seems to be to present a charming, continuously evolving world that welcomes the player and presents an array of activities designed to be both open-ended and complimentary to one another in varied ways.
The design is a tapestry where the threads touch each other again and again, and wherever they do, they change color. The fabric looks plain from a distance, but get close, and you can see how variegated and strong the weave really is.
This is literally the most polished game I have ever played in my life. When it's more satisfying to organize your inventory than it is to actually play other games, you know the developers have exerted the utmost care.
Out of the five games on the list, this is the one I keep thinking of dropping. I have to keep reminding myself just how good it is, because it's so slick, polished, and seamless that it almost seems like it just somehow exists, and was not actually developed. It's like finding a smooth piece of obsidian on the desert floor.
But no. Clearly it's the work of a team fundamentally considering what a Zelda
game can and should be, and exerting effort to ensure that the franchise doesn't fall into the broken-down, banal confusion that it's been veering toward
. That's a really respectable goal, and it resulted in a truly great game that bridges the past to the future.
I don't love A Link Between Worlds. The Wind Waker
, I love. I never played it back in 2003 -- which is clearly a good thing, because it's anachronistic. Consequently it seems less a "what were they thinking?" mess and more a deliberately designed antidote to what's wrong with mainstream games today. It feels like an out-of-place artifact, not a throwback.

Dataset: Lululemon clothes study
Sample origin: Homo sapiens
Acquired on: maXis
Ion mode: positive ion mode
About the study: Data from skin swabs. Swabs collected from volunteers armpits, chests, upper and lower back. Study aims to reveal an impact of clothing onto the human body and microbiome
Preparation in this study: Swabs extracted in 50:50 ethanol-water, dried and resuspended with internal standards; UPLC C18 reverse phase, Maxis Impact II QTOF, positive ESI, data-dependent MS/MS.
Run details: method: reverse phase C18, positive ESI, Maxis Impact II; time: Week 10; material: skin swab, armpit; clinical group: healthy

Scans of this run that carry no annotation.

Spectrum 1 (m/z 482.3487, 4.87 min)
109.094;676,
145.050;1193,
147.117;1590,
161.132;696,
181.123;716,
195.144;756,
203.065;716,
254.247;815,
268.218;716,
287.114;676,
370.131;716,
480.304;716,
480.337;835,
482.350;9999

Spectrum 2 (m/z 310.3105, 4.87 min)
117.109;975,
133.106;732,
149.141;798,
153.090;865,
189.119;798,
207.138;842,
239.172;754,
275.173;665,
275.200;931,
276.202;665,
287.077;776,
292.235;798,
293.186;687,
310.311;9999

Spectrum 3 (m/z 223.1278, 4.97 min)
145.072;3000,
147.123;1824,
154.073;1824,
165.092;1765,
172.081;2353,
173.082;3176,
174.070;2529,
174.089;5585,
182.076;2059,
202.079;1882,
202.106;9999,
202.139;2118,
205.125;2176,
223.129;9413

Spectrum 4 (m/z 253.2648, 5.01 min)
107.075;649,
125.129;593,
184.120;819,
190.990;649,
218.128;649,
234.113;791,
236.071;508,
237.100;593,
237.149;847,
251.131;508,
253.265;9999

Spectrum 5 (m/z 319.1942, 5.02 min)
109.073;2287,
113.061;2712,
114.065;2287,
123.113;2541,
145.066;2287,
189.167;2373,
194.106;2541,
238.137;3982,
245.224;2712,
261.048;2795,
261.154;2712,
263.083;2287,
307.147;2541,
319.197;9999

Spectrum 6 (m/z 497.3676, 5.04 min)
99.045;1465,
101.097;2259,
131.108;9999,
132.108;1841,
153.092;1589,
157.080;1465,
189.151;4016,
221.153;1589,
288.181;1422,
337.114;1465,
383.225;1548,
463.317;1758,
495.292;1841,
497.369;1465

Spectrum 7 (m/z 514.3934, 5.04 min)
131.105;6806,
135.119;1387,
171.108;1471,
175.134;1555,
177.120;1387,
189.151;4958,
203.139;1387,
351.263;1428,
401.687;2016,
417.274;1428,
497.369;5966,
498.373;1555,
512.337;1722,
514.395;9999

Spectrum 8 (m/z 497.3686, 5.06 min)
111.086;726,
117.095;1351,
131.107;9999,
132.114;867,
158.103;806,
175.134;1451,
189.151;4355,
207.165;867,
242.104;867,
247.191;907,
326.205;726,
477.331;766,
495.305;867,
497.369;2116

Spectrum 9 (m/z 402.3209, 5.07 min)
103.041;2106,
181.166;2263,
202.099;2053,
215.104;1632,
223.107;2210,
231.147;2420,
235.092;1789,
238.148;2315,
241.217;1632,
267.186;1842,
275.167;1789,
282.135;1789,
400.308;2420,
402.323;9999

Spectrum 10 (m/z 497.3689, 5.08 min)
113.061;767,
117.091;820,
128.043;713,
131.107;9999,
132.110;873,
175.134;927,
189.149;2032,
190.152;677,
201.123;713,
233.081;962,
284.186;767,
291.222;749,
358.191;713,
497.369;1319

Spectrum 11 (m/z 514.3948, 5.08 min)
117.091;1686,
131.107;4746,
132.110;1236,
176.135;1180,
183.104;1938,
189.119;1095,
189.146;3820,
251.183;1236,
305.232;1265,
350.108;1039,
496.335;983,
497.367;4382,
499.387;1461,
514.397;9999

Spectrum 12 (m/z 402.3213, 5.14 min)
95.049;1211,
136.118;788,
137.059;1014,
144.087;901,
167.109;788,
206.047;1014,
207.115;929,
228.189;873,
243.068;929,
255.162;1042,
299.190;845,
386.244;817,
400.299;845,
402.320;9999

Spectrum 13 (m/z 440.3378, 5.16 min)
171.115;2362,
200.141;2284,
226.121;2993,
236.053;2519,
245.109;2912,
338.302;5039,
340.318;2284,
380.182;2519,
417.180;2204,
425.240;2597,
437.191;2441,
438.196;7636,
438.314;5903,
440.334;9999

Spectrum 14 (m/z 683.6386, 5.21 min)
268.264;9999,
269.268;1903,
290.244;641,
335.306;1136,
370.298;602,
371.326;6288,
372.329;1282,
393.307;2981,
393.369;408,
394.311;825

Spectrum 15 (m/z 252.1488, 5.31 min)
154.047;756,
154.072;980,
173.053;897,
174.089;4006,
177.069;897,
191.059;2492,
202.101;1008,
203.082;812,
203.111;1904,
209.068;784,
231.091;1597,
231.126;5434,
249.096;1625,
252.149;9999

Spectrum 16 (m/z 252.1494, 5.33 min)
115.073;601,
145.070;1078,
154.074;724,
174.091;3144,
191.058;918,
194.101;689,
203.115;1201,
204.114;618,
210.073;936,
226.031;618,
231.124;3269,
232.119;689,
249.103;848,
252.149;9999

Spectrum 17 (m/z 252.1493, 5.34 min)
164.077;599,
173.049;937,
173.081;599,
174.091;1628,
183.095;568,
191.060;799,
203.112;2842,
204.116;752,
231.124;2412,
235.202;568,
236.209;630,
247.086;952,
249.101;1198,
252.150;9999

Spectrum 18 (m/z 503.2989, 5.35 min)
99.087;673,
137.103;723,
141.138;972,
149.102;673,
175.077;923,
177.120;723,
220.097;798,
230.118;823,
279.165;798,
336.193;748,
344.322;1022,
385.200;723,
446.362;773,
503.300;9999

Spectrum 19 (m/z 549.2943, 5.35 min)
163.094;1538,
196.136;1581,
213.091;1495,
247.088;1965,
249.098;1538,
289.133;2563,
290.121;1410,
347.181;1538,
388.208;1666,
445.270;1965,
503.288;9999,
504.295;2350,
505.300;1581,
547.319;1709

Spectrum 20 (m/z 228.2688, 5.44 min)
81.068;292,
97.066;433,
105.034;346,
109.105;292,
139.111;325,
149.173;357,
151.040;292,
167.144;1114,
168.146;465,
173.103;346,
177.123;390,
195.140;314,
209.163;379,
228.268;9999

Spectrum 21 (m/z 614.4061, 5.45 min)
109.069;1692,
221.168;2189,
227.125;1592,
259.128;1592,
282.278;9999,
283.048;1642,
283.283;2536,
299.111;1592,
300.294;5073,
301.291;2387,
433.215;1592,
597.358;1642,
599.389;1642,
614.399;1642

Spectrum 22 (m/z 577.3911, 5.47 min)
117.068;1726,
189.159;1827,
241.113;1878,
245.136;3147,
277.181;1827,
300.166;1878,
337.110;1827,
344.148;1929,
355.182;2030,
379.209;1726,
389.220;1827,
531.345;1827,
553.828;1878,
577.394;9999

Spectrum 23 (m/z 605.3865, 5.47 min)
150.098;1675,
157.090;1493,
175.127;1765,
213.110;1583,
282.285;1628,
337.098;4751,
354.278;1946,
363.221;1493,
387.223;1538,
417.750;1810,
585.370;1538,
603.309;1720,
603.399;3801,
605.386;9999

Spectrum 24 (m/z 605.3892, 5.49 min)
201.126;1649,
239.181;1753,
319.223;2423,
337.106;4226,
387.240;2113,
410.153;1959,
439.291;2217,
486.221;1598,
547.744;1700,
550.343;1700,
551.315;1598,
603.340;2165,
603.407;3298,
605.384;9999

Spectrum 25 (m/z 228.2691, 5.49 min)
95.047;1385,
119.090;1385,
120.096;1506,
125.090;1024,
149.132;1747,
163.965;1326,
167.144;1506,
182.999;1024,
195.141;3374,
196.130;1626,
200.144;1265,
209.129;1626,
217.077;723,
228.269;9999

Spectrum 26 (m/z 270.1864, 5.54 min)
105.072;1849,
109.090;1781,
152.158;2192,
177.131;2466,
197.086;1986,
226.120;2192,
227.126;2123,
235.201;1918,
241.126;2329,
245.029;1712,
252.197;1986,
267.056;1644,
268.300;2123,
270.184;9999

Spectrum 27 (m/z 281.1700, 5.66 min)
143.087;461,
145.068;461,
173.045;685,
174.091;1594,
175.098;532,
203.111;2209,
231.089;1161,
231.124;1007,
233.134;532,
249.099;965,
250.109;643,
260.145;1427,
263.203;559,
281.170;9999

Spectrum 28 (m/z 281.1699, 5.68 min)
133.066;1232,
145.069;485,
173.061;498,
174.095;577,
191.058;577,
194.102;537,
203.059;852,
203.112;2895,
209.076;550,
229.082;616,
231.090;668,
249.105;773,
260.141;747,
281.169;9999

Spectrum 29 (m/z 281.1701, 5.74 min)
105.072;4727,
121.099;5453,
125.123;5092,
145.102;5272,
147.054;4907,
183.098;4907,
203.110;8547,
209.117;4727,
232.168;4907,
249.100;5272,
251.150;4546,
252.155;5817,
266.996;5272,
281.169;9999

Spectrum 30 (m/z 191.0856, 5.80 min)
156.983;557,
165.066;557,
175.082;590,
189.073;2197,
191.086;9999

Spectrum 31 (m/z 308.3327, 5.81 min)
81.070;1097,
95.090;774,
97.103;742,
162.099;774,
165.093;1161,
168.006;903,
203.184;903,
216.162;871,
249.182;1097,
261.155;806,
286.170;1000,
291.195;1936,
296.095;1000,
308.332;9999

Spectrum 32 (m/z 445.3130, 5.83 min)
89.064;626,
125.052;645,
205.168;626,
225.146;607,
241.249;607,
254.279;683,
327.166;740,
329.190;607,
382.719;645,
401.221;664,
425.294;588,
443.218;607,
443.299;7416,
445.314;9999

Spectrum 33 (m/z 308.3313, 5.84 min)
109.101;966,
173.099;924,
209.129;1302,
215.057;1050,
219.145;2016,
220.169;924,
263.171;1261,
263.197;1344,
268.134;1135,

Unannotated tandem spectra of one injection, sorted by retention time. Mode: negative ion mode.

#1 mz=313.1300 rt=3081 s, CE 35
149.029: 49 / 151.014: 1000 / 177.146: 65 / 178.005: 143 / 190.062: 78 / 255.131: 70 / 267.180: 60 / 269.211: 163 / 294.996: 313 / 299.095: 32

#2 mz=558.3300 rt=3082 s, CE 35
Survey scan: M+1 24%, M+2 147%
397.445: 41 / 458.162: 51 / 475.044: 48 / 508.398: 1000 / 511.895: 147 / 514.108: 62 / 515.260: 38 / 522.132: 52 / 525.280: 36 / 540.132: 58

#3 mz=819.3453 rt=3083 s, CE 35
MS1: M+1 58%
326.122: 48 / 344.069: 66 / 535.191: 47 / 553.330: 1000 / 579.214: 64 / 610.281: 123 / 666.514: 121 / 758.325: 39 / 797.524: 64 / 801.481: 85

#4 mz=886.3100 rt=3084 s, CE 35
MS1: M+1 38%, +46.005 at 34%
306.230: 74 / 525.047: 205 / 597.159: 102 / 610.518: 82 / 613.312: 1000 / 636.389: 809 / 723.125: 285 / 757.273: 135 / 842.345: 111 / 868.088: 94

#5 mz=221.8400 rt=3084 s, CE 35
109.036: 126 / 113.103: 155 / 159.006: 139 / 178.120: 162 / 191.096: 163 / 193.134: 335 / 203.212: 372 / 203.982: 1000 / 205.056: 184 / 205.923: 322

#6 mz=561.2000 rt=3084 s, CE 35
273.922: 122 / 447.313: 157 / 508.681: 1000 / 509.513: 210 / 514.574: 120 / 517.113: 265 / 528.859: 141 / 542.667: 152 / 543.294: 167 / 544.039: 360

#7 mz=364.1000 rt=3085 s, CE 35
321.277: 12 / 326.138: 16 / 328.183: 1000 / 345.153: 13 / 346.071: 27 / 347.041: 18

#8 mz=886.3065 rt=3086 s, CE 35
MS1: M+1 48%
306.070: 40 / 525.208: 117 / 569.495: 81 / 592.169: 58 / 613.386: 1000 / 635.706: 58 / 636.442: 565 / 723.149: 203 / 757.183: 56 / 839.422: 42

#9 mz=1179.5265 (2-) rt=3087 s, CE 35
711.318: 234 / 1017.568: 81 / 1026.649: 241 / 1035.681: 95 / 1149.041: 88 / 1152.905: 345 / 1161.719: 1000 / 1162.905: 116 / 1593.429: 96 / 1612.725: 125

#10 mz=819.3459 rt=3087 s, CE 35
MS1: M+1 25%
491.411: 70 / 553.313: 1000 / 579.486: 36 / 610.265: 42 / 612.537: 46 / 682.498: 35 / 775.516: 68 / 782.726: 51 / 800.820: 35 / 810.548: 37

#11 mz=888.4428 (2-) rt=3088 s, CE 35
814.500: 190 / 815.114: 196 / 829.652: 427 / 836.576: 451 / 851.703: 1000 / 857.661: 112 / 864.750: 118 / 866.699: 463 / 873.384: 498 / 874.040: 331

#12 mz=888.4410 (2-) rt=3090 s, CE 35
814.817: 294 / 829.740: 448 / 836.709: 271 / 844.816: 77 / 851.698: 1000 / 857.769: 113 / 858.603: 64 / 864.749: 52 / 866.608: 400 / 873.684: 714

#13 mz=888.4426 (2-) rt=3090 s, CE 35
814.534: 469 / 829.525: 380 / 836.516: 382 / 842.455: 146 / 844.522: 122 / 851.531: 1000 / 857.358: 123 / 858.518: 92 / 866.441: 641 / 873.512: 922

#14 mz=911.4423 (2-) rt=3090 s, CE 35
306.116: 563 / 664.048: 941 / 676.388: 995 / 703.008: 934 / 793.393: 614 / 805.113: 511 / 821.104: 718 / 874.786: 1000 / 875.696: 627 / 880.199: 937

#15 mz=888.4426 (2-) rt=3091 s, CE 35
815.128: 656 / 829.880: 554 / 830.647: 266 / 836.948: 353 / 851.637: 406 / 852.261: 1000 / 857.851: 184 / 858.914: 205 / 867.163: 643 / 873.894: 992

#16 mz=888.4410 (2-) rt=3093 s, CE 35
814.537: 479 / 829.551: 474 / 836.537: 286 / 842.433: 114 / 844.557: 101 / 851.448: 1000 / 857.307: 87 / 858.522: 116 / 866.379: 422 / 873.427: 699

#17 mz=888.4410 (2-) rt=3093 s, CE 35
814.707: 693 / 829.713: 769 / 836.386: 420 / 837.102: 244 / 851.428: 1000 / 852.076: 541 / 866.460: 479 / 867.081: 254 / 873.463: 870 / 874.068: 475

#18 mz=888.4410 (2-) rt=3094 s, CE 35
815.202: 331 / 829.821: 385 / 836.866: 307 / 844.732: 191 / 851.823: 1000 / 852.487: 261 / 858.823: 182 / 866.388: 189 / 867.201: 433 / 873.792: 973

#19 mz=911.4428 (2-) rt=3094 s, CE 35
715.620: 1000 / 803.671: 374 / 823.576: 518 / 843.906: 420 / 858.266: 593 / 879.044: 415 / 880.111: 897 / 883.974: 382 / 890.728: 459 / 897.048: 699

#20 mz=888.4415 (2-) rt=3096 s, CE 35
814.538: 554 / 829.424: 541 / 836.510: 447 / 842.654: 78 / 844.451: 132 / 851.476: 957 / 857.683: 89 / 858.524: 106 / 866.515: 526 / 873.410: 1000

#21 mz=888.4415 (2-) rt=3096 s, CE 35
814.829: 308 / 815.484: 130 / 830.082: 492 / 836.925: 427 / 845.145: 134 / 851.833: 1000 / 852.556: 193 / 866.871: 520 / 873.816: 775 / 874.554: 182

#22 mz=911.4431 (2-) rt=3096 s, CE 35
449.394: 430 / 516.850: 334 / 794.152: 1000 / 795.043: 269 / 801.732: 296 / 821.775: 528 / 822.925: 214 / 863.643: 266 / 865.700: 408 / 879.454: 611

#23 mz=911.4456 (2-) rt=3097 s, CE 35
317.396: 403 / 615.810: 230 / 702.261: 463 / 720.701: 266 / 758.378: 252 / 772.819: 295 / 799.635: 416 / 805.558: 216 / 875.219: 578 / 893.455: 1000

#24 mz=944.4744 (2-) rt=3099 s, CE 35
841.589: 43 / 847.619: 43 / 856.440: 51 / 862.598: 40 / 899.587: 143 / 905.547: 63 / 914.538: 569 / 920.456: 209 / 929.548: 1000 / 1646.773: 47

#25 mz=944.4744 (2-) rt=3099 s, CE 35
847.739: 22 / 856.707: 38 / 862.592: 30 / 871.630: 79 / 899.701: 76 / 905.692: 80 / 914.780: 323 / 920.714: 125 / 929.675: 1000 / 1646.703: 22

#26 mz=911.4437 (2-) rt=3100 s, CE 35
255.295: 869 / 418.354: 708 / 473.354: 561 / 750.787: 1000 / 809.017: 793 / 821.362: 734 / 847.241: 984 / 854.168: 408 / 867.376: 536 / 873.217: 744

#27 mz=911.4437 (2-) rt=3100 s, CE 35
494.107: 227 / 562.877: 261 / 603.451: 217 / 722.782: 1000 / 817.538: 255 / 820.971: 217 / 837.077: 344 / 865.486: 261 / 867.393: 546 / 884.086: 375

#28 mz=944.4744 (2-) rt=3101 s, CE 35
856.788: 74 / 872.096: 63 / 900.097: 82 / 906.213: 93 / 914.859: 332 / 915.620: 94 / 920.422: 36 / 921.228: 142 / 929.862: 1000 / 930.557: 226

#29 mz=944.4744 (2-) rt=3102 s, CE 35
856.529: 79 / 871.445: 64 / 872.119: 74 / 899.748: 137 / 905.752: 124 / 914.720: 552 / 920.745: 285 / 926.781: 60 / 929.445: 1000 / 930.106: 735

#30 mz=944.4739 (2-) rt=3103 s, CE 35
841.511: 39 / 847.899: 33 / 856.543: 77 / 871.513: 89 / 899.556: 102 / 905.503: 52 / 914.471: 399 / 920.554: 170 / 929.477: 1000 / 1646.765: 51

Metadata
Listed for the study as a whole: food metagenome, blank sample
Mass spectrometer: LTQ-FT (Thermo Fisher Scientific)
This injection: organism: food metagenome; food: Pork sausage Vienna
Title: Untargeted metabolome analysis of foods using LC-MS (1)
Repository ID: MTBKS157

Exploring this world, fighting your way through it -- it all feels so very good. The combat is deeper and more satisfying than the rest of the franchise; the nonlinear, do-what-you-want exploration feels so apropos to 2013. The Toon Link aesthetics are charming and nuanced and feel so necessary as console games slide into an imagination-starved grimdark purgatory.
A lot of people think this game is a mess, and it kinda is, but it's a fantastic mess made out of really lovely chunks that add up to an uneven yet serene experience. While A Link Between Worlds
is preternaturally polished, even (important, justified, significant) tweaks can't sand off The Wind Waker HD
's rough corners, and that's okay; the game is much more than the sum of its parts.
When I finished it, it was like waking up refreshed. I was reminded what video games are and can be.
Runners-up: The Wonderful 101
was widely misunderstood yet incredibly playable and extremely deep; Shin Megami Tensei IV
didn't do anything new but did it briskly and well; Monster Hunter 3 Ultimate
forced me to understand exactly why the series is worshipped in Japan -- it is very
good; Rayman Legends
delivered on the unrealized promise of Origins
with a clever smirk; Crimson Shroud
reaffirmed that Final Fantasy Tactics
writer and director Yasumi Matsuno is a true industry talent and treasure.
Check back for more of Gamasutra's staff picks over the course of the week! Read EIC Kris Graft's top 5 right here.